Friday, November 23, 2007


Last night I spent a great deal of time on my bedroom floor. Not having got around to hoovering it for a good three weeks, it's not the most pleasant place to be. I can think of Western towns that have fewer dustbunnies than my fake-wood floor, but regardless.

I was looking through boxes trying to find old copies of Artslinks in order to grab the reviews of me to add to my application for the Old Vic 24 Hour Plays which I have been procrastinating over for about a month now in trad Kat style. I singularly failed to find the one I was looking for and instead, i found one of my diaries from when I was 18/19 and in my second year of university.

I don't usually go back over my diaries, mostly because they're filled with mopy teenagery and bad song lyrics, but I'd run out of recorded telly to watch on BT Vision and settled down on a plump cushion of tumbleweed to have a giggle.

You know when you've moved on when you don't actually recognise the person in the writing. Even worse, when you actually worry about the person there. I've admitted to being a Vile Teenager and clinically depressed etc etc, but this is the first time I've been distanced enough from everything to realise that the person in that writing is really fucking ill.

The paranoia and side effects from my lies-induced bout of Seroxat earlier this year gave me a sharp and terrifying flash into what it would be like to fall back into that pit again. Reading my diary, the only thing I seemed to have then due to my pathological hatred of offloading onto people, it was like watching someone drowning in their own head. I felt so sad for her, for this person who didn't get any help, who made other people upset through not explaining, and who was utterly terrified of the future and wanted to be anywhere and anything but herself.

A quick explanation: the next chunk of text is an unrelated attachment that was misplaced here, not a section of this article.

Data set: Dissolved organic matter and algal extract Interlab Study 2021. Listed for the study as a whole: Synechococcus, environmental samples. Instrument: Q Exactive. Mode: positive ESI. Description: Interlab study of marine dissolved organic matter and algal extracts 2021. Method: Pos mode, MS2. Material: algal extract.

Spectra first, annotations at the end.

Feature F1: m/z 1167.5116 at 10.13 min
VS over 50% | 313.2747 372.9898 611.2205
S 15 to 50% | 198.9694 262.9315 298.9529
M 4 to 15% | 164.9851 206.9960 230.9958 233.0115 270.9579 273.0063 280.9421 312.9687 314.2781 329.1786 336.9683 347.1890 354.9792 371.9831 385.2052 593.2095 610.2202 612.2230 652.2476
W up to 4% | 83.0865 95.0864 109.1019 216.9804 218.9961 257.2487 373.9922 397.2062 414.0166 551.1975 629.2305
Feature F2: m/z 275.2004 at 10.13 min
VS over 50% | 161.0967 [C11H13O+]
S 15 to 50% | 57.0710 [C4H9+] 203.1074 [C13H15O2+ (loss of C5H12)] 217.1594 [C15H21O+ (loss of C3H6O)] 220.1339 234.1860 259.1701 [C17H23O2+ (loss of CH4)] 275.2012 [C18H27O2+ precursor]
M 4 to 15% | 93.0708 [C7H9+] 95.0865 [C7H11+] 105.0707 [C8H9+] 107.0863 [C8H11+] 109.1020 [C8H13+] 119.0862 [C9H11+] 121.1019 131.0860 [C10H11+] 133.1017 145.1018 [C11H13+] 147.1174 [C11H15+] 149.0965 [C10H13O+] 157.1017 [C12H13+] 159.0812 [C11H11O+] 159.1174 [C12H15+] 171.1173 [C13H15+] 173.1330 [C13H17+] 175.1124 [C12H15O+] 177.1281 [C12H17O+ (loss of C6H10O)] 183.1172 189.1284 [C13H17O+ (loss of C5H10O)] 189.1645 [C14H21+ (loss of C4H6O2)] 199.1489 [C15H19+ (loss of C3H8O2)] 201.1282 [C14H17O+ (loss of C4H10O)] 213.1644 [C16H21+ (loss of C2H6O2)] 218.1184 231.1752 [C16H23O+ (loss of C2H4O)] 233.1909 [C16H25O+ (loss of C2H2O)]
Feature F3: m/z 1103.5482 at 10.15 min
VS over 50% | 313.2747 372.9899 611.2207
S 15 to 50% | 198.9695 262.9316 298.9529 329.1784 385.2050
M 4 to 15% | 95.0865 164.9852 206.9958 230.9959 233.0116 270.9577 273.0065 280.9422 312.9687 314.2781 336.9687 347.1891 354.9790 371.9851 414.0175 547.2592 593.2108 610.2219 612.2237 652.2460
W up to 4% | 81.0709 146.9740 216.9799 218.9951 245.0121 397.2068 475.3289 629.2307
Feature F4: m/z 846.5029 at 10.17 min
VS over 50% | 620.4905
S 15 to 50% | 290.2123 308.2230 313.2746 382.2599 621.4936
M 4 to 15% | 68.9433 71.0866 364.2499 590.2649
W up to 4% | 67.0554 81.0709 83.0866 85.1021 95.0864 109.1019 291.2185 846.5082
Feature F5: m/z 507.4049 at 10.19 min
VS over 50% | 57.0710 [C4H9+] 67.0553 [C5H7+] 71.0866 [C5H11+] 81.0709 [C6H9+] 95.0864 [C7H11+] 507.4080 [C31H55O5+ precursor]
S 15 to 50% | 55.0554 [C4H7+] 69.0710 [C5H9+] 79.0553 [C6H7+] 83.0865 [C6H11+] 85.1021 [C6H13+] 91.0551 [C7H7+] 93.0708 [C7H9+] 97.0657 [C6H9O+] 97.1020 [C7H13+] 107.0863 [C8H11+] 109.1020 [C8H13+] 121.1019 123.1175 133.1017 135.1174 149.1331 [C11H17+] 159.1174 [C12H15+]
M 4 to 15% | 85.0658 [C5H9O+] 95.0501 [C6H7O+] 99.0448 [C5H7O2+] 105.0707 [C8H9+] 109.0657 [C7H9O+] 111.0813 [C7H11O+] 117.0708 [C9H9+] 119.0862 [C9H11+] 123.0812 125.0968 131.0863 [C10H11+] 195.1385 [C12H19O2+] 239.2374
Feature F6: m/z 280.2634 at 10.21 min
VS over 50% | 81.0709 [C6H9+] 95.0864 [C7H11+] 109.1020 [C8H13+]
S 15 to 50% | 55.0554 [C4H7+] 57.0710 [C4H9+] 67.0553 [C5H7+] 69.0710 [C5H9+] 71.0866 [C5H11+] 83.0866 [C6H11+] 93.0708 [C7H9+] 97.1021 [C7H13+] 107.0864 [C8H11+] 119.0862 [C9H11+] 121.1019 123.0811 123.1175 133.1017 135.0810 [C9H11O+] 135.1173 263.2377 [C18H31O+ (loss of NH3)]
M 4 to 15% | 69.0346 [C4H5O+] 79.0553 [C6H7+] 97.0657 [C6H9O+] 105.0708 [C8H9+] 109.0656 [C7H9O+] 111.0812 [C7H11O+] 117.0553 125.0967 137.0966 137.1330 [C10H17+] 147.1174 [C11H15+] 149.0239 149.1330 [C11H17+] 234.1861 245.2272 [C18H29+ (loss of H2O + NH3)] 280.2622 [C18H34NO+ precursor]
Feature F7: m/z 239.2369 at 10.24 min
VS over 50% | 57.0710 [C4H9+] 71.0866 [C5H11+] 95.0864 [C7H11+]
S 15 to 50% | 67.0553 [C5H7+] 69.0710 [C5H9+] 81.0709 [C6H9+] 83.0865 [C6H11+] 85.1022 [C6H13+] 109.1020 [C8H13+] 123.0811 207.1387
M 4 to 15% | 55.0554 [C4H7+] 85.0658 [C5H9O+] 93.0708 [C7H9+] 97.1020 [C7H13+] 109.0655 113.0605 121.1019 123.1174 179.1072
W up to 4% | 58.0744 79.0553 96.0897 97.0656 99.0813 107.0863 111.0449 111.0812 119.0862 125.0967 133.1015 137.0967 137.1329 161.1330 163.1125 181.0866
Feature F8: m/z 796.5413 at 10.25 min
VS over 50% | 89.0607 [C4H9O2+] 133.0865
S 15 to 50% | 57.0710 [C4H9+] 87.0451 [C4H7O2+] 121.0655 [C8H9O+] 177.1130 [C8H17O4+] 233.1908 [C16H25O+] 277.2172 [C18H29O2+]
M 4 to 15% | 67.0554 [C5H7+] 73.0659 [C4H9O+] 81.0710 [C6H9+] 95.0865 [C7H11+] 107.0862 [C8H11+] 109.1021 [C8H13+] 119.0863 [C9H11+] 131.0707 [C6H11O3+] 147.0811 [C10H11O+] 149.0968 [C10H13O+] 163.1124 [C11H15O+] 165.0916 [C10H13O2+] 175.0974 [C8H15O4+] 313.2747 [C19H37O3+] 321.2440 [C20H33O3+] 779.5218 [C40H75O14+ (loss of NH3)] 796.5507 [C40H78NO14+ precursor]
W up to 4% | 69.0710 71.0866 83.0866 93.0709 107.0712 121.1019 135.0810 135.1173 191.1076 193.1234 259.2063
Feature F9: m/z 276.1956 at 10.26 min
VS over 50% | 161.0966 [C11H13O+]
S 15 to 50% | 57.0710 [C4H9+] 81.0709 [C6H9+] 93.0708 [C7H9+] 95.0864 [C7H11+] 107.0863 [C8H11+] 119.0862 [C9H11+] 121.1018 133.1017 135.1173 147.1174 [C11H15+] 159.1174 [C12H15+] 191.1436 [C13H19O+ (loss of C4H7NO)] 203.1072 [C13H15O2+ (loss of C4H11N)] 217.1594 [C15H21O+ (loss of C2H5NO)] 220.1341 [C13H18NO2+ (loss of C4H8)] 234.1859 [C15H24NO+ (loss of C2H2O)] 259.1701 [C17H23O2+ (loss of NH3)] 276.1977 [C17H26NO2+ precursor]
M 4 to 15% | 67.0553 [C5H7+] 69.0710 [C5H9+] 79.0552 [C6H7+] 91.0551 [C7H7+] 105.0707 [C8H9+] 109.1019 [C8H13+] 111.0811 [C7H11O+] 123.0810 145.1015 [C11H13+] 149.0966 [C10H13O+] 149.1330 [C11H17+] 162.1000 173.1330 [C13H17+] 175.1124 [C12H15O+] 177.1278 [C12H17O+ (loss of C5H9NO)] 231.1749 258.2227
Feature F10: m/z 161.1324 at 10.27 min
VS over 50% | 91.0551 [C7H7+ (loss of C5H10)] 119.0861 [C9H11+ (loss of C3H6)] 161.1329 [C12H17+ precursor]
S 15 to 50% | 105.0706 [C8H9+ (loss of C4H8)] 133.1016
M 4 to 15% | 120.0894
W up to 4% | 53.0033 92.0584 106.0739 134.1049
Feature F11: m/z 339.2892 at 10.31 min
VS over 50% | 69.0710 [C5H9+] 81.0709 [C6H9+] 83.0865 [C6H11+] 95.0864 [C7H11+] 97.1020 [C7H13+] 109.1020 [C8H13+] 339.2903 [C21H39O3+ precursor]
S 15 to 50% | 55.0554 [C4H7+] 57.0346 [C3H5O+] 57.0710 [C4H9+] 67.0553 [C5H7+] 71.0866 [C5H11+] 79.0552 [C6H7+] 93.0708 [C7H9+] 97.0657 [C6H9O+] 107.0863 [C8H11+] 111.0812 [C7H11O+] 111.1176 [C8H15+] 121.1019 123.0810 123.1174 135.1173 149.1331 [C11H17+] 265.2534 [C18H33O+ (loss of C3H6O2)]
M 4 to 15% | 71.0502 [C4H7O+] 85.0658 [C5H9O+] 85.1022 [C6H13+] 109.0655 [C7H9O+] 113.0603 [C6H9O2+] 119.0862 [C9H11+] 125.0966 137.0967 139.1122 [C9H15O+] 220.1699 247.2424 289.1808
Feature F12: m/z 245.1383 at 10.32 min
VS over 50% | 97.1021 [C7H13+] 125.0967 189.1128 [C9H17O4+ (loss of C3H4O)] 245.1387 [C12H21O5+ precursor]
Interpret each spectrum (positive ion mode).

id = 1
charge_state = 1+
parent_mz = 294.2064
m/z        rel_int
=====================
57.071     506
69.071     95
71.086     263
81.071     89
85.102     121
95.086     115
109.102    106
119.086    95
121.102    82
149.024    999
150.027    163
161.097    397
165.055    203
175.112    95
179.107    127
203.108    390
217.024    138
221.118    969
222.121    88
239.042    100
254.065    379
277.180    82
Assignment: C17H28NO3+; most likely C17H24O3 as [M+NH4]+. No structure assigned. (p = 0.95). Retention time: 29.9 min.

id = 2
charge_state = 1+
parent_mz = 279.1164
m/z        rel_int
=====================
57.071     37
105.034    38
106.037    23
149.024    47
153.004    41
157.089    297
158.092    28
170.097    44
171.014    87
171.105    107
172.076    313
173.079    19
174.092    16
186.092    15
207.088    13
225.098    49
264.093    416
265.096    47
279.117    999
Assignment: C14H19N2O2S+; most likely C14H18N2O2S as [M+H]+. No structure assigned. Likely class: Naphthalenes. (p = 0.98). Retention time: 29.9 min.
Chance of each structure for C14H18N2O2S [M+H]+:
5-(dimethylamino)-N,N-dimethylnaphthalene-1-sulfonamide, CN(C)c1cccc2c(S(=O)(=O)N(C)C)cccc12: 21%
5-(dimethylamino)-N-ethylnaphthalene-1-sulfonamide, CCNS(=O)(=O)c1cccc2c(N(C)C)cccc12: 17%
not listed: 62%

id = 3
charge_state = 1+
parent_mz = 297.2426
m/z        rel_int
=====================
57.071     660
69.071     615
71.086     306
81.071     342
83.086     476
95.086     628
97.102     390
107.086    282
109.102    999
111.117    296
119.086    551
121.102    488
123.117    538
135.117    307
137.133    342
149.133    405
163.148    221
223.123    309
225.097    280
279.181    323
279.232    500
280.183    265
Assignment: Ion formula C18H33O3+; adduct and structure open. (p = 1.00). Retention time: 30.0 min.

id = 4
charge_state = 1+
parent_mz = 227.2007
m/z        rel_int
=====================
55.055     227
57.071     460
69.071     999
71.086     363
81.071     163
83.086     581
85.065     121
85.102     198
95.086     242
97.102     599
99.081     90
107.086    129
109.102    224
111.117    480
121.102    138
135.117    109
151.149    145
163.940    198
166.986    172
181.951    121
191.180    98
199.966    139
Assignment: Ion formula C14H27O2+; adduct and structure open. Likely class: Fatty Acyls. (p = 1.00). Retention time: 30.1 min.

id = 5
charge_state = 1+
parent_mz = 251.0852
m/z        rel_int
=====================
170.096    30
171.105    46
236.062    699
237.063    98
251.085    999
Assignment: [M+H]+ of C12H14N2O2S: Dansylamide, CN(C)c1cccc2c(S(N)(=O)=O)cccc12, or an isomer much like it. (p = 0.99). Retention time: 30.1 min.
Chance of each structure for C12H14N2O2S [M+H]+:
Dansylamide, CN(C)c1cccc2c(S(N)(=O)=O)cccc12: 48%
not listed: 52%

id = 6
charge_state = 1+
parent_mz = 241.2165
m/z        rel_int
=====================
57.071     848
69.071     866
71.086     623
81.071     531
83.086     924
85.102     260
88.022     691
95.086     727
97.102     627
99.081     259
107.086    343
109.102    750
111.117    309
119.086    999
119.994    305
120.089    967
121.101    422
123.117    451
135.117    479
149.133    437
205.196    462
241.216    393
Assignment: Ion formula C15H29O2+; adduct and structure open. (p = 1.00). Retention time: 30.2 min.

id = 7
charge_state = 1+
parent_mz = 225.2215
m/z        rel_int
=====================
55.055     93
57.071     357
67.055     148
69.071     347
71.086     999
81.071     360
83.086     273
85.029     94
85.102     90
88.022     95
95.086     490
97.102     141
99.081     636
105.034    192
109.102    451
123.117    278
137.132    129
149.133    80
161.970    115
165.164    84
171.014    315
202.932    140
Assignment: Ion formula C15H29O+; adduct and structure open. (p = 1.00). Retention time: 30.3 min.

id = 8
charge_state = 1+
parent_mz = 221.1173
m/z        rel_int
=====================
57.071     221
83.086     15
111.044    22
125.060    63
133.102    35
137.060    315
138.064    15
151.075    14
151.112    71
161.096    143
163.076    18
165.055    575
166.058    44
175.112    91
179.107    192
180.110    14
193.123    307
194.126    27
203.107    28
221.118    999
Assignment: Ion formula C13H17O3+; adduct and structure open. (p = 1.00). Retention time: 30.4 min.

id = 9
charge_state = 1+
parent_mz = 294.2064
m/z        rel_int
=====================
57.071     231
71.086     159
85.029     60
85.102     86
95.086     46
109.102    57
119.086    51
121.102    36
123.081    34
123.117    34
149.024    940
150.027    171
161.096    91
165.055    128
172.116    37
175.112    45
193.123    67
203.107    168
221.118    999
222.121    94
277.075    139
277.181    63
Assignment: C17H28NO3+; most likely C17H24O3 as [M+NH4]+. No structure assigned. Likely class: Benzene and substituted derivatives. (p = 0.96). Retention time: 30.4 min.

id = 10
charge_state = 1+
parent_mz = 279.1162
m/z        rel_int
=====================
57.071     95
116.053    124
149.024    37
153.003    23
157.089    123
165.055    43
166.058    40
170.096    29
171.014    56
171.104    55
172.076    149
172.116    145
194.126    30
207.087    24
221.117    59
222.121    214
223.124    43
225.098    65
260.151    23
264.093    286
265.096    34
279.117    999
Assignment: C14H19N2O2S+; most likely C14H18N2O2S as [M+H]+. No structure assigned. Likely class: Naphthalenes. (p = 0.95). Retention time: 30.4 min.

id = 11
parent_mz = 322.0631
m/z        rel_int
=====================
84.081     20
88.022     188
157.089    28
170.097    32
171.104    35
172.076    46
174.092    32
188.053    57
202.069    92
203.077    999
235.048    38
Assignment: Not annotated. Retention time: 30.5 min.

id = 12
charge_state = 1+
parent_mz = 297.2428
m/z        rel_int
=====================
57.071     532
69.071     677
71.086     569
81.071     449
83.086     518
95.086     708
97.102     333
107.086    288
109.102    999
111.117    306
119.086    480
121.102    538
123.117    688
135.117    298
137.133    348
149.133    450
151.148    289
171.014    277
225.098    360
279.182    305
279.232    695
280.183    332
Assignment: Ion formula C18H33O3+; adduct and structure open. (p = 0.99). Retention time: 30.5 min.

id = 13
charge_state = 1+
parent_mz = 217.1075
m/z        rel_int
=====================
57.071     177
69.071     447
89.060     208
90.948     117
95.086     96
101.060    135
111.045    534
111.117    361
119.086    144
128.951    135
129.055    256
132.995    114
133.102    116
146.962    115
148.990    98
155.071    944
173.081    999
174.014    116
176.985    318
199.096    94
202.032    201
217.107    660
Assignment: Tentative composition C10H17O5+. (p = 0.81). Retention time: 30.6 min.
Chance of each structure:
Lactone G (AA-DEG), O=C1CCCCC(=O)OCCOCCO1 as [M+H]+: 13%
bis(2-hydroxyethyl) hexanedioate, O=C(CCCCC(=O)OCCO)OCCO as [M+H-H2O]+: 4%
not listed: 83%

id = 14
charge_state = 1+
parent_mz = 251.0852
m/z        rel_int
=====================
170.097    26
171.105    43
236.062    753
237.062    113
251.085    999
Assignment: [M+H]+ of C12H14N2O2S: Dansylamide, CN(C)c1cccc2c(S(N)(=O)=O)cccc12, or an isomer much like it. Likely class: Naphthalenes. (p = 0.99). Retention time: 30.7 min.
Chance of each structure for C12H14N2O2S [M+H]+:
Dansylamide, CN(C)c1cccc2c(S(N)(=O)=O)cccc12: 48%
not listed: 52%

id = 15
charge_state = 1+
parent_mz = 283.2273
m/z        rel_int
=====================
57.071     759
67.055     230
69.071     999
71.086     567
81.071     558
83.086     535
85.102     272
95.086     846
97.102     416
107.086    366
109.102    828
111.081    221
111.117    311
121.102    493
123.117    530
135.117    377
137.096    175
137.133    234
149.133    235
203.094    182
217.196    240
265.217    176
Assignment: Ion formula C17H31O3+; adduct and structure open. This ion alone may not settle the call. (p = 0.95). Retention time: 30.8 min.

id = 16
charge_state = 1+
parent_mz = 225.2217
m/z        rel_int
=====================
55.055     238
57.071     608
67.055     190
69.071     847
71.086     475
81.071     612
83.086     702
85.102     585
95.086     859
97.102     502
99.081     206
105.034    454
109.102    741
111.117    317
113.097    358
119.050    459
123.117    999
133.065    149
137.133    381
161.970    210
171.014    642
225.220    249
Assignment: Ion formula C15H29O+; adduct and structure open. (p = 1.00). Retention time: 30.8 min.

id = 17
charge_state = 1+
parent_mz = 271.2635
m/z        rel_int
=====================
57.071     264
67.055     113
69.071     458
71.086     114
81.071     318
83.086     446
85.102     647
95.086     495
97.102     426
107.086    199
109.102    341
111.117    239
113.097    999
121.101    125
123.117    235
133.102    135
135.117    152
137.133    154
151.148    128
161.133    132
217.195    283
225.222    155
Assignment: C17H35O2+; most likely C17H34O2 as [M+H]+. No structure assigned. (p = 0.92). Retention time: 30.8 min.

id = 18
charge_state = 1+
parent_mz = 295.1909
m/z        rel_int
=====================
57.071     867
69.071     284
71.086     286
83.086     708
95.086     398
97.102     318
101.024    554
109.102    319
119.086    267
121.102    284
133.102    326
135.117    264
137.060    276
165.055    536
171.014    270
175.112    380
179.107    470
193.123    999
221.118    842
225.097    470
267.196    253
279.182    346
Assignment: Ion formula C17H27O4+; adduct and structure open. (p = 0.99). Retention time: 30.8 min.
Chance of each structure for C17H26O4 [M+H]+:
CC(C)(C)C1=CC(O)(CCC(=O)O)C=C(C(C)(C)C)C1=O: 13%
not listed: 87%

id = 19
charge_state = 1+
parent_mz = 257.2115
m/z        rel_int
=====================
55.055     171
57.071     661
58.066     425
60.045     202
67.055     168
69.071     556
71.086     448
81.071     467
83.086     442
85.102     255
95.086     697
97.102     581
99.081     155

Two of my best friends from that time, Cat and Anna, once told me very gently that I was very hard to be around during that time. Reading that diary, it's a miracle anyone was with me at all. I owe them a lot for putting up with someone who was that ill and didn't know how to do any better.

I wonder what would have happened if I had got treatment earlier, maybe left university for a bit and gone away, and been able to grow up without fighting my head everyday. I might have changed course, I might have gone somewhere else, I might have got the first I should have done in a subject I should have done and been somewhere else.

Yet regardless of all this, all I want to do is to tell that person that it's alright. I achieved all the things she was so desperate for, I have wonderful friends who love me and who I love in return. I love my family as well and that matters so bloody much.

Most importantly, I want to tell her that your head is not meant to be like that: that what she is going through isn't normal and life can be so much better, clearer and more human. I'm just sorry that I didn't do anything more for her, but at the same time I feel a guilty sense of relief that I can close the book and leave her behind.

My life fucking rocks. What's nice, is that it means hers does too.

1 comment:

Anonymous said...

Well done you for getting better. And that is meant utterly sincerely (stupid internet kills tone of voice every time).